I’ve really enjoy the podcast. Keep up the great work. I started with Flickr in 2010. I’ve used it off and on over the years. I signed back up for the pro account with the recent changes. It’s cheap price to pay for online storage. I have been trying to clean it up as of late. I look through my older images and have know idea what I was thinking at the time. I hope SmugMug brings it back to life.

  7. Barry Marks January 9, 2019 at 8:37 am - Reply

    The big question is will we ever hear the tupples again.

    • Jessica R Leffelman January 13, 2019 at 1:01 pm - Reply

      I’d like to know that answer too! I miss the tupples! :D

  8. Carolyn Hutchins January 11, 2019 at 12:31 pm - Reply

    I’m a bit late to the party, but here’s my Flickr anyway

  9. Gregory Lawrence January 12, 2019 at 10:20 pm - Reply

    Eight years ago my time, effort and wherewithal were invested to create an in-home photographic studio, beginning with personal projects. It quickly became evident that in my specific photographic genre, the amount of compensation for work and cost involved would not be afforded by most clients. My retirement is secure, there is no interest in a business, and my skills and knowledge are a good match. In order to benefit the local communities, my custom studio provides pro bono, high resolution, digital imagery of artworks and objects for artisans, collectors, museums and historical societies who are non-profit and cannot afford professional photography.

    Compensation is the education and experience gained, and access to a wide variety of work that comes to my studio because the work is done pro bono in my spare time. The ultimate benefit is the appreciation received from my small group of clients and the local communities. Projects often provide the impetus to do research, testing, and/or upgrade my studio due to the custom setups required. All work is “best effort”, meaning that even the most challenging projects can be attempted.

    My studio has professional photographic, scanning, computer equipment, and software, and a number of custom apparatuses designed and built by me in my shop. Most apparatuses are multi-functional, can be modified, and occasionally creatively used in combination when there are new demands. Often projects are long term involving months and hundreds of hours. Work ranges from near micro objects to large, for example a full size quilt photographed as a matrix panorama. With a 50 MP DSLR, a 16 x 24 inch native size 360 dpi reproduction, life size or larger, can be made of a composed image of a small object. Larger objects are photographed as panoramas to assure that at least a life size reproduction can be made if necessary. Focus stacking is frequently used in 3 dimensional work. Color calibration employing targets and software are used throughout the workflow. All imagery is carefully post-processed and artifacts retouched in Photoshop, since my studio specializes in digital restoration.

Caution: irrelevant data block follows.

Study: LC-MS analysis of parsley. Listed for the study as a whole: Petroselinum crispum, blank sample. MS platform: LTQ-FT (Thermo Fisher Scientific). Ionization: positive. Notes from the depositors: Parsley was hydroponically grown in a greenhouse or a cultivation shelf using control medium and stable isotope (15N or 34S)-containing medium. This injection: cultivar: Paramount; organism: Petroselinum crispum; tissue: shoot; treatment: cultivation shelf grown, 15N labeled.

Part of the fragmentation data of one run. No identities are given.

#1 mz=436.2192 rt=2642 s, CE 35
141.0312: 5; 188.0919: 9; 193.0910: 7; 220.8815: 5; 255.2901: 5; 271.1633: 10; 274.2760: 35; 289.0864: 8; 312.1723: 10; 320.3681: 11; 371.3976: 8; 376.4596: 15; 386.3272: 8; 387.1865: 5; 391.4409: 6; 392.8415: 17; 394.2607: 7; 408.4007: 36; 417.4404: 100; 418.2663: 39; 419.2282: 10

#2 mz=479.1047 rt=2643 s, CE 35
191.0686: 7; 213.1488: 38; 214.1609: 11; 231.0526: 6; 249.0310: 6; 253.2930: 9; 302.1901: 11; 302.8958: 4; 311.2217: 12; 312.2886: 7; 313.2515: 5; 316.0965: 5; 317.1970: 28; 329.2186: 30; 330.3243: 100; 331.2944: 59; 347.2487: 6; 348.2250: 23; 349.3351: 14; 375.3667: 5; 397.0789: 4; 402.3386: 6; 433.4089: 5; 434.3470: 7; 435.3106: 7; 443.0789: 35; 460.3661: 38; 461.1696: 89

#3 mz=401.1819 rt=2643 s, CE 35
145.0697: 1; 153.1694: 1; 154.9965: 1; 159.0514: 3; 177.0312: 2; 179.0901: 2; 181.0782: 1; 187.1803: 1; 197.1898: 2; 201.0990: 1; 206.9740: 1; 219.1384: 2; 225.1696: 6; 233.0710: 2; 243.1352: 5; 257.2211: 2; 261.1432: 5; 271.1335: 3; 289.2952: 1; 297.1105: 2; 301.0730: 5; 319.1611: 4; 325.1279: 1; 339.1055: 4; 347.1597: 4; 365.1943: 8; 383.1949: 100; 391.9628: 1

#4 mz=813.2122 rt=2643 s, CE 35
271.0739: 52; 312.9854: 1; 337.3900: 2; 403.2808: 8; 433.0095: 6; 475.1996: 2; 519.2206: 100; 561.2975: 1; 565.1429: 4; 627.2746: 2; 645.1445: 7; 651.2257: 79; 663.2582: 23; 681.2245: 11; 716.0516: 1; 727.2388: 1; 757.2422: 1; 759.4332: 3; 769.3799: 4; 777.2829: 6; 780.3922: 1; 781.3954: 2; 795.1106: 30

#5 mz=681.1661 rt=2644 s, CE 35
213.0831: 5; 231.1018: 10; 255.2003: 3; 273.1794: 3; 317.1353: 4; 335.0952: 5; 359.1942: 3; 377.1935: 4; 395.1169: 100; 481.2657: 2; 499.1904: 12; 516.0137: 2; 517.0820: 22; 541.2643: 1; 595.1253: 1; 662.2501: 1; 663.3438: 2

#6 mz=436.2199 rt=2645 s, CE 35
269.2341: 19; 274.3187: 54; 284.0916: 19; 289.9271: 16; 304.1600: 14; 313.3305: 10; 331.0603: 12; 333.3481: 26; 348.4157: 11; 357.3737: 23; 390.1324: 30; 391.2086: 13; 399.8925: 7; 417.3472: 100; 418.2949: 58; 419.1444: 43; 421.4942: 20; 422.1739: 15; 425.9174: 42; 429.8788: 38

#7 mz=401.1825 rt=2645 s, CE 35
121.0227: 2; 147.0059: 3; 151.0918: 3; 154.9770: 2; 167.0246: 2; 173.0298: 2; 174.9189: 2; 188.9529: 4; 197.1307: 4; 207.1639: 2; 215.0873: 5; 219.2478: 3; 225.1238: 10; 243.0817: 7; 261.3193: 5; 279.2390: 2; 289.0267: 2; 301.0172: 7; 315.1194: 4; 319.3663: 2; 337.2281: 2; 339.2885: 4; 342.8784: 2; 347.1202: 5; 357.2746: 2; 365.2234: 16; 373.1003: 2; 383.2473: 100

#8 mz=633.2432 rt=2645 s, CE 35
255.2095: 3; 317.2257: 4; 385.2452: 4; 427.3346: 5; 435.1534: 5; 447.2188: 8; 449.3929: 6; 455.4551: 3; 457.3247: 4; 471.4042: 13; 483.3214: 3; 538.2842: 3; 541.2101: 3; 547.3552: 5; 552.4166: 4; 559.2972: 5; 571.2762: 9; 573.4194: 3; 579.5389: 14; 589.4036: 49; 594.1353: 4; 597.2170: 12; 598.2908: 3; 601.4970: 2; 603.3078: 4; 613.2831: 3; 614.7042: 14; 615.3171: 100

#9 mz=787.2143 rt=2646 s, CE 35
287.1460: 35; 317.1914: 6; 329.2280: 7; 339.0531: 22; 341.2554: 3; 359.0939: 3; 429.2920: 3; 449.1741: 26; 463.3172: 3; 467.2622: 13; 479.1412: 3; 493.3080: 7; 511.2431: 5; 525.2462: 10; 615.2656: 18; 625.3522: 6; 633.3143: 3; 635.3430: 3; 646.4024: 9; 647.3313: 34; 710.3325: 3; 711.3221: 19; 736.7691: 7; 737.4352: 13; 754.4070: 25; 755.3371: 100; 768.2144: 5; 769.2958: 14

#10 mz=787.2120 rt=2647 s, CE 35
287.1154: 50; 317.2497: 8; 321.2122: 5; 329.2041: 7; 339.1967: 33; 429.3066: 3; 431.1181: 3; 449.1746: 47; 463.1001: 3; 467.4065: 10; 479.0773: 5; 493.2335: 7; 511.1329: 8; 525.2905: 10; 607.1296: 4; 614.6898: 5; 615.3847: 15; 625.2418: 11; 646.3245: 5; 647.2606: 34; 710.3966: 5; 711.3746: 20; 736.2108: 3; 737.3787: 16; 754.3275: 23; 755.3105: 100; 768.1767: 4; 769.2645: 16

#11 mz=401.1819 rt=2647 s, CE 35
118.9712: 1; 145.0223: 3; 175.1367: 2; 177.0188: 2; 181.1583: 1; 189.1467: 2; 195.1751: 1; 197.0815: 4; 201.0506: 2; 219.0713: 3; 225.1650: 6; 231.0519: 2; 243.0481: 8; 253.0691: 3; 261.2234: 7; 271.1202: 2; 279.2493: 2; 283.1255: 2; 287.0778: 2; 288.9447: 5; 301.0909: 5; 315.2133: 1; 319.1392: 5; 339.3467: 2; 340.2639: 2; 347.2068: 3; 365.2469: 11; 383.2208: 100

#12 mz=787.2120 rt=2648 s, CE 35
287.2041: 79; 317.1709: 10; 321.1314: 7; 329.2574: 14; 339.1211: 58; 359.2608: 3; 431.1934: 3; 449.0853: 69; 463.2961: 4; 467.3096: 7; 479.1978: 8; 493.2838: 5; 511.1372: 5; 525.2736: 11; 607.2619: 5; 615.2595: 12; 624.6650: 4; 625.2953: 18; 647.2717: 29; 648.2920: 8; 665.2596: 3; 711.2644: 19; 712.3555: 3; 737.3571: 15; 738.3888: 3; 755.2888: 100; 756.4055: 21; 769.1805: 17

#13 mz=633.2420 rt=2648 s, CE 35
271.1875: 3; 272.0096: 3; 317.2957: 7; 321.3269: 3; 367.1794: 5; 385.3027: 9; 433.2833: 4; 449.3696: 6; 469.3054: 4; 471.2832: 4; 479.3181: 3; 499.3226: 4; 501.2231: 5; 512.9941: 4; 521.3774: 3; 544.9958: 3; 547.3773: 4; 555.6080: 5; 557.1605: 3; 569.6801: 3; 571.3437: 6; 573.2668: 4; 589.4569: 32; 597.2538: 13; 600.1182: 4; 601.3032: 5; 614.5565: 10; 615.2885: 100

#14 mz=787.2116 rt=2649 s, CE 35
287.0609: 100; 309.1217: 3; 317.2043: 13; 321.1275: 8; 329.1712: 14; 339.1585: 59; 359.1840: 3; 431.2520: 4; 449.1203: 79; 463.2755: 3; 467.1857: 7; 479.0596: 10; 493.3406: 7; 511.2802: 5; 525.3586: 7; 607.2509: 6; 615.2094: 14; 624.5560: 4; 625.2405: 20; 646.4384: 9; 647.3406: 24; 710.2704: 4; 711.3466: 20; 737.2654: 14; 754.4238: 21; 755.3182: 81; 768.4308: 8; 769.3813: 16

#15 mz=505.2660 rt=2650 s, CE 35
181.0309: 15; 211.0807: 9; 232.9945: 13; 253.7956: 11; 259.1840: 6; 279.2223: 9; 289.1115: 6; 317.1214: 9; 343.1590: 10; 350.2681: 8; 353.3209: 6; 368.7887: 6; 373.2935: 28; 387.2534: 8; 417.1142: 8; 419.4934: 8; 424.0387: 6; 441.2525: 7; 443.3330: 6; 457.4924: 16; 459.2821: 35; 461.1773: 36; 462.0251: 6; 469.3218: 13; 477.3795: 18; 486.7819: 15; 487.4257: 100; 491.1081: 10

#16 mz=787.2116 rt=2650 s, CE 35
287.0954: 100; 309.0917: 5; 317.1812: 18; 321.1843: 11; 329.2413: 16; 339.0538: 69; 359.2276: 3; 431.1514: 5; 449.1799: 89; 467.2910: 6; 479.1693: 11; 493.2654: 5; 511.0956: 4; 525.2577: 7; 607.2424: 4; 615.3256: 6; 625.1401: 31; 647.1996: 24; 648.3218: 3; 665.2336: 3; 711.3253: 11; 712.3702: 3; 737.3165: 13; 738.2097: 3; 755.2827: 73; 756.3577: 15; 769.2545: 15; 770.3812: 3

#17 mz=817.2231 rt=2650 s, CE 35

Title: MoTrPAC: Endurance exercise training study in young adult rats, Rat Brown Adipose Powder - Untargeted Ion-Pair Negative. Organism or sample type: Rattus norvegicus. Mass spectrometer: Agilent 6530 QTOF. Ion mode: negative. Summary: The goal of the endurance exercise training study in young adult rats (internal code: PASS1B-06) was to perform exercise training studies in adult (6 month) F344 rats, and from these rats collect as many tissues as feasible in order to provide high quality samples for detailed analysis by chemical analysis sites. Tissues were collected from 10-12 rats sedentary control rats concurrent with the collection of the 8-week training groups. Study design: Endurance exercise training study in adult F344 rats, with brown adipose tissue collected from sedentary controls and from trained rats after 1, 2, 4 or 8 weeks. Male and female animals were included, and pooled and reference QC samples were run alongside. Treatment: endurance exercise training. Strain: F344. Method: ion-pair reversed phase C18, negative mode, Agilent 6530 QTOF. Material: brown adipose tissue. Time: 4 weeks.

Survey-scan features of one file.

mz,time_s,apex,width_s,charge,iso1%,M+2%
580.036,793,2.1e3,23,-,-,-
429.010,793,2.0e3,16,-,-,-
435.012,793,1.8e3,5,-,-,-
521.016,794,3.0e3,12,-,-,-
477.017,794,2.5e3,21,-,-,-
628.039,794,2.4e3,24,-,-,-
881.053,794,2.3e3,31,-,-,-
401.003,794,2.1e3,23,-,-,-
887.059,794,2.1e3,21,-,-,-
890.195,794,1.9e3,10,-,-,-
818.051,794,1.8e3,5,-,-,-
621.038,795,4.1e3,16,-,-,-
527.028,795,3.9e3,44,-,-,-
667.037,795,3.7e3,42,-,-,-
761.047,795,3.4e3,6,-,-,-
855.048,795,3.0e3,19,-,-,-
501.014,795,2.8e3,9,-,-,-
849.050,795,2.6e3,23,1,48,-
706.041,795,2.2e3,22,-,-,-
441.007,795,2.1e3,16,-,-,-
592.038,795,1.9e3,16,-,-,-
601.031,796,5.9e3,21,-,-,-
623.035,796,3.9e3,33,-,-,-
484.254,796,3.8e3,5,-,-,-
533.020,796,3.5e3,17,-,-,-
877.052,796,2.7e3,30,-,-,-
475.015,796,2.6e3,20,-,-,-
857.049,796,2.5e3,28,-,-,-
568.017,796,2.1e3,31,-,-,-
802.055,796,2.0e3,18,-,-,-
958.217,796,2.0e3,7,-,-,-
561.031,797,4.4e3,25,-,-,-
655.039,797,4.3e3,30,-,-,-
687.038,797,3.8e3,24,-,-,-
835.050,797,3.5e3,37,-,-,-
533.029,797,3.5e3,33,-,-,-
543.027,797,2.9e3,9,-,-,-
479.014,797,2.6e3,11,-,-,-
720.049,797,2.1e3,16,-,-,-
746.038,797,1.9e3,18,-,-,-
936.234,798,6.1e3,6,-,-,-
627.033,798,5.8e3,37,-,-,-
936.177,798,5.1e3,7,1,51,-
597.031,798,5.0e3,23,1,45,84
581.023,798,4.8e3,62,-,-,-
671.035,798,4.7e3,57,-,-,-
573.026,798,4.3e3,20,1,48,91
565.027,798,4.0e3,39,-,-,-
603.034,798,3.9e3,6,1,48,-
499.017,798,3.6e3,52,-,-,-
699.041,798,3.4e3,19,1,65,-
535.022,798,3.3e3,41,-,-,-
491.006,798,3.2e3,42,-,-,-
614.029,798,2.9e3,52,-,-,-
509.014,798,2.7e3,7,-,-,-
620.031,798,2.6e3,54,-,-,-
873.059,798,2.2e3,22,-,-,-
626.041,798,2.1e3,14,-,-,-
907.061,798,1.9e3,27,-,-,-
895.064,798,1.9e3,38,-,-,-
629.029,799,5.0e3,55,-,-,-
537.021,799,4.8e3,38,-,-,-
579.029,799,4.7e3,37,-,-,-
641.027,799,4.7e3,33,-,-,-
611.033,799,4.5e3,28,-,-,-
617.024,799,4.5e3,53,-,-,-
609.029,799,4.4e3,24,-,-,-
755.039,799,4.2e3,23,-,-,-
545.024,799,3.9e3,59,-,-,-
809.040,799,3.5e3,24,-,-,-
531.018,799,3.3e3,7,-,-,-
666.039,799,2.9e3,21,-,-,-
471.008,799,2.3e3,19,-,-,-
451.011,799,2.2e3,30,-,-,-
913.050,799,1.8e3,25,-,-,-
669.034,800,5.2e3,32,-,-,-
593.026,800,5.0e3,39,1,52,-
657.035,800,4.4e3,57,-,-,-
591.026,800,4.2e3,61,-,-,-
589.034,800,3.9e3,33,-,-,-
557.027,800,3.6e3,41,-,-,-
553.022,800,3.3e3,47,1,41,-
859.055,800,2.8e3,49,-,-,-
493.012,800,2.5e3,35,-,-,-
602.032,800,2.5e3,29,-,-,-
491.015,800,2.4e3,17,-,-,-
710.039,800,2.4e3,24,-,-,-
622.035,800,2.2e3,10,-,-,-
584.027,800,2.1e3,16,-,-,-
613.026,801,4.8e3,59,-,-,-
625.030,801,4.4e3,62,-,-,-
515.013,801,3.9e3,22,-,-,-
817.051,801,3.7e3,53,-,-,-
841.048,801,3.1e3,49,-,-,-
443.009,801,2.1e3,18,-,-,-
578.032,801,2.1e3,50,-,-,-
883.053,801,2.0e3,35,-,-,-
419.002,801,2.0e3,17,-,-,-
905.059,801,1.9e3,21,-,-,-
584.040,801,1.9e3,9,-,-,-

Clients are given high resolution, master JPG image files, and low resolution JPG image files sized for digital projection, both of which suffice for nearly all usages. On request, full resolution master Photoshop .psd or TIFF files can be provided to commercial printers for high quality reproduction. Only in special situations are hard copy prints provided. There is a limit to what can be provided pro bono in a one man shop. My terms are that the imagery can be used in my portfolio and be publicly displayed appropriately with attribution; however, the imagery cannot be sold by me. When appropriate, clients are requested to attribute displayed imagery to me.

    My background is a photographic enthusiast for 59 years, 4 years as a photojournalist, trained camera repairman, and a 31+ year career with Eastman Kodak, specializing in in-depth technical support of micrographics (microfilm) and high volume document scanning equipment installed worldwide. My studio work is often quite technical and exacting, but still uses the creativity and skills required in any studio environment.

    As to being professional. It isn’t defined with money. It is about the professionalism required to be successful in every aspect of your work. Knowing your clients and their needs. Knowing your knowledge, skills and tools. Knowing that you are fiscally responsible. Knowing the subject of your imagery. Knowing that the product delivered to the customer will meet or exceed their expectations. Knowing that you can display your imagery to anyone without apology. Knowing that you have to continue to learn more about your craft. Knowing that in the end you are satisfied. The work is challenging. In reality you may not meet or be consistent in achieving all of your goals, but at least you can stand behind your best effort, and be honest with a client when there are shortcomings. My studio deliberately does not have a website, nor is work solicited. My select group of clients keep me very busy.

  10. David Swinney January 13, 2019 at 11:19 am - Reply

    Finally finished listening to the episode this morning. Thanks for the invite to share my Flickr address.

    Here you go:


  11. Jessica R Leffelman January 13, 2019 at 1:03 pm - Reply

    Fantastic episode as usual, Brian! Enjoyed hearing Nicole on there! I have joined up with the Flickr group. I have two accounts myself, but starting to pare down the original (which held everything pretty much) and build up the second, which has my more serious work. It’s https://www.flickr.com/photos/addison102/